Academic medicine: a faltering engineBMJ 2002; 324 doi: https://doi.org/10.1136/bmj.324.7335.437 (Published 23 February 2002) Cite this as: BMJ 2002;324:437
Action is needed to respond to growing need and opportunities
- Paul M Stewart, professor of medicine
- University of Birmingham, Queen Elizabeth Hospital, Edgbaston, Birmingham B15 2TH
News p 446
“Oh let me lead an academicke life”
B Hall, Virgidem 1599;IV:83
Arecent report for the council of heads of medical schools for the United Kingdom has concluded that 1000 more clinical academic posts will be needed by 2006 to train 2500 more medical students—a 60% increase in the number of students since 1998.1 Clinical research is also under threat: the number of clinical academics active in research in British universities fell by 12% between the 1996 and 2001 research assessment exercises (from 2813 to 2469 full time equivalents).2 Despite this, there is a crisis in recruitment and retention of clinical academics within the United Kingdom such that over 10% of posts are unfilled.1 This is not a new problem. In 1995 a House of Lords select committee drew attention to recruitment problems in academic medicine. In 1997 the Richards report made 35 recommendations to prevent a threat to academic medicine, yet few of these were acted on.3 Why has this crisis occurred and what can be done about it?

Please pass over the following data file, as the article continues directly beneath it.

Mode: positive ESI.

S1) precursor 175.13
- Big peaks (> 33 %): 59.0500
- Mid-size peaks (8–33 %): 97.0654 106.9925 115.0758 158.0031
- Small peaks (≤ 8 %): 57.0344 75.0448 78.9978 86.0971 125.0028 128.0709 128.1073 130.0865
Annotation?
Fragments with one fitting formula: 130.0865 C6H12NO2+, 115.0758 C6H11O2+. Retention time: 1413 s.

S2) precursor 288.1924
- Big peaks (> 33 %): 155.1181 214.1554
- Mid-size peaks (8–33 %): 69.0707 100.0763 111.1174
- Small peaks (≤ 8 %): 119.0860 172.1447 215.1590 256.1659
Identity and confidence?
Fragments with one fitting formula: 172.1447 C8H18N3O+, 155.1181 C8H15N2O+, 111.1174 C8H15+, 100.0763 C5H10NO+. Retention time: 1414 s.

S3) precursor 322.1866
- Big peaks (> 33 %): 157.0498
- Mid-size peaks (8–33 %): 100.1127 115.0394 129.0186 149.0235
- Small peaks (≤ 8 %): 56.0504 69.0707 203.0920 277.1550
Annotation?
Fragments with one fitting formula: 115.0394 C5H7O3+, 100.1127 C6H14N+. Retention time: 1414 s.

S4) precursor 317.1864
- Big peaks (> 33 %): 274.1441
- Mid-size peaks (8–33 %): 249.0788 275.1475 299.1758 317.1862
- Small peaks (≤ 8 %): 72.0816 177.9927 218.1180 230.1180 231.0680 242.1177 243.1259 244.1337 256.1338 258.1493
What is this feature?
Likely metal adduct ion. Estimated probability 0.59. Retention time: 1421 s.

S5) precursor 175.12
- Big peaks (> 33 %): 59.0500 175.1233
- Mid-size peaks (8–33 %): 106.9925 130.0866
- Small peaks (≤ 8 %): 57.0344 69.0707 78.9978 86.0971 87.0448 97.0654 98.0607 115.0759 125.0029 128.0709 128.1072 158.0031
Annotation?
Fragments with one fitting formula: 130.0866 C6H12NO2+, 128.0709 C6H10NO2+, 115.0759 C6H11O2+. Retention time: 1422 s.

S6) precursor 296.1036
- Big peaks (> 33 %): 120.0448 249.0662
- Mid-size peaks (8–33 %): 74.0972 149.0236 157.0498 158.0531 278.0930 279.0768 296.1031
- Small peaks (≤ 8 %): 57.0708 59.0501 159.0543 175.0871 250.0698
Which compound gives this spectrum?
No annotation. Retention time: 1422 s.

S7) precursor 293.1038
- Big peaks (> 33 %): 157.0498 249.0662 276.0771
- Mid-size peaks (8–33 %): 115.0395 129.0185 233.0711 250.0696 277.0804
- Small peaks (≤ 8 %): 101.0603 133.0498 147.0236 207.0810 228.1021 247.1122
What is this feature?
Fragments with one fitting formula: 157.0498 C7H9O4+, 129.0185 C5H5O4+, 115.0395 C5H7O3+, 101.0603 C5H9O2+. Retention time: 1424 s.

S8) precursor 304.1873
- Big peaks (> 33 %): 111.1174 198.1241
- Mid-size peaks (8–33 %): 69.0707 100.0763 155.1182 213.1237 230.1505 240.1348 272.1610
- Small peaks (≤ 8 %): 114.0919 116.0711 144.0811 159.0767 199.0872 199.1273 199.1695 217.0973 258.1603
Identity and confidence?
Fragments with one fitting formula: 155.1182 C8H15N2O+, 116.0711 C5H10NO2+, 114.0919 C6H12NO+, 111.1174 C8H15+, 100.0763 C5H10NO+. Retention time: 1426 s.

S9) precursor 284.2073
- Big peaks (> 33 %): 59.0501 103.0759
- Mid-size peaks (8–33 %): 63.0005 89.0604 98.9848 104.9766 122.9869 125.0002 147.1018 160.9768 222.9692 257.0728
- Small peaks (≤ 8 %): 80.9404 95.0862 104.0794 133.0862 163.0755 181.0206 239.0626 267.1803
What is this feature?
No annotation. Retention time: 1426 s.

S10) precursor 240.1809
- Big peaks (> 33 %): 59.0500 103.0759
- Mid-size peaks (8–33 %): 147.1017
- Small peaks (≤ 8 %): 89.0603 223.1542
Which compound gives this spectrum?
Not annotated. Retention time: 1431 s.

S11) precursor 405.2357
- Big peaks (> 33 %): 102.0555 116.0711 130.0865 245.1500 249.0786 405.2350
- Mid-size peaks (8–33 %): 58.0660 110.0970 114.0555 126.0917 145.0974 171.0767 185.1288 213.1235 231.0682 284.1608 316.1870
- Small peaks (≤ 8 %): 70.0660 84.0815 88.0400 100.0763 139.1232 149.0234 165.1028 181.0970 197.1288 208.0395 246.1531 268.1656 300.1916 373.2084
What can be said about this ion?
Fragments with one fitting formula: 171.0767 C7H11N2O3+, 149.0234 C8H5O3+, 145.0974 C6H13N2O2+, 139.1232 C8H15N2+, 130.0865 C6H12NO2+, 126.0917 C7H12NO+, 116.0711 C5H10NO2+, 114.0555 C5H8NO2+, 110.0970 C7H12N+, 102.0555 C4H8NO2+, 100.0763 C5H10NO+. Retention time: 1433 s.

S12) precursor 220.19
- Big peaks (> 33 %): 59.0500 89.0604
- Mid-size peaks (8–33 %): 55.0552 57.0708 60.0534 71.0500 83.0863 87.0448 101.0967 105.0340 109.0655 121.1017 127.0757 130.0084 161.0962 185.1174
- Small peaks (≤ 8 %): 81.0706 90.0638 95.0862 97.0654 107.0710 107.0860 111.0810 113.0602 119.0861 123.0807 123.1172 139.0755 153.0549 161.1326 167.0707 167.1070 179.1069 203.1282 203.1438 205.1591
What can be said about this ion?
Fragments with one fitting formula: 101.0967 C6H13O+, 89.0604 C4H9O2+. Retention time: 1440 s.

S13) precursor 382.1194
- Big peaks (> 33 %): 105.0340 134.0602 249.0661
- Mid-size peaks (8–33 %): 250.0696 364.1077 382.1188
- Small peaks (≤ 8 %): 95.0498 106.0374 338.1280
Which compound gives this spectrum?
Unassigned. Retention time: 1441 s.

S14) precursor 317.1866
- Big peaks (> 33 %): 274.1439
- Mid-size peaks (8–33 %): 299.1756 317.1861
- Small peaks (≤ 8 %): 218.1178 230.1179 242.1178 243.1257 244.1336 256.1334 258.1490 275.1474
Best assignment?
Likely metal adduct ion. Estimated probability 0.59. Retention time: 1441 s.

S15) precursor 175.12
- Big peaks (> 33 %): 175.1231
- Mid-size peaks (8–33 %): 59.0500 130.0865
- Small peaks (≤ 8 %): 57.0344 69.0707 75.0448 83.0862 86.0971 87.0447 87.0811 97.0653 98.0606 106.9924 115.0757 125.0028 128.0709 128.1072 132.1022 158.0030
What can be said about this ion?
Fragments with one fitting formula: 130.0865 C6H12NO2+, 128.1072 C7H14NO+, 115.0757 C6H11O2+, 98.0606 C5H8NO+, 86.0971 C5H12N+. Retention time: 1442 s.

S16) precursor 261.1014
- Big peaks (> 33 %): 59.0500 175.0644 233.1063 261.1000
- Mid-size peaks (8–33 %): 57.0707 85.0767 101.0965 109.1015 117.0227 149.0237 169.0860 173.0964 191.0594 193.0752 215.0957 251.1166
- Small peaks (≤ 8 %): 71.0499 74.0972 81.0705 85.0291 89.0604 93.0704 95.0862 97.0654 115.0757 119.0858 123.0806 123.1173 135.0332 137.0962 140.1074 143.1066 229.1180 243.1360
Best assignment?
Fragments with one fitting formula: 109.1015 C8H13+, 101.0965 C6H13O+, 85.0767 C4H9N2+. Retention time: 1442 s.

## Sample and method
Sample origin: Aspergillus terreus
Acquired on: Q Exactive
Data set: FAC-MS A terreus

Unfortunately there is no single culprit. The uncertain career structure for clinical academics remains a major disincentive. Although the specialist registrar training programme provides a structured and accelerated approach to training junior doctors, it lacks flexibility in accommodating the training of academics, which involves a postdoctoral research fellowship. Undertaking a period of protected research …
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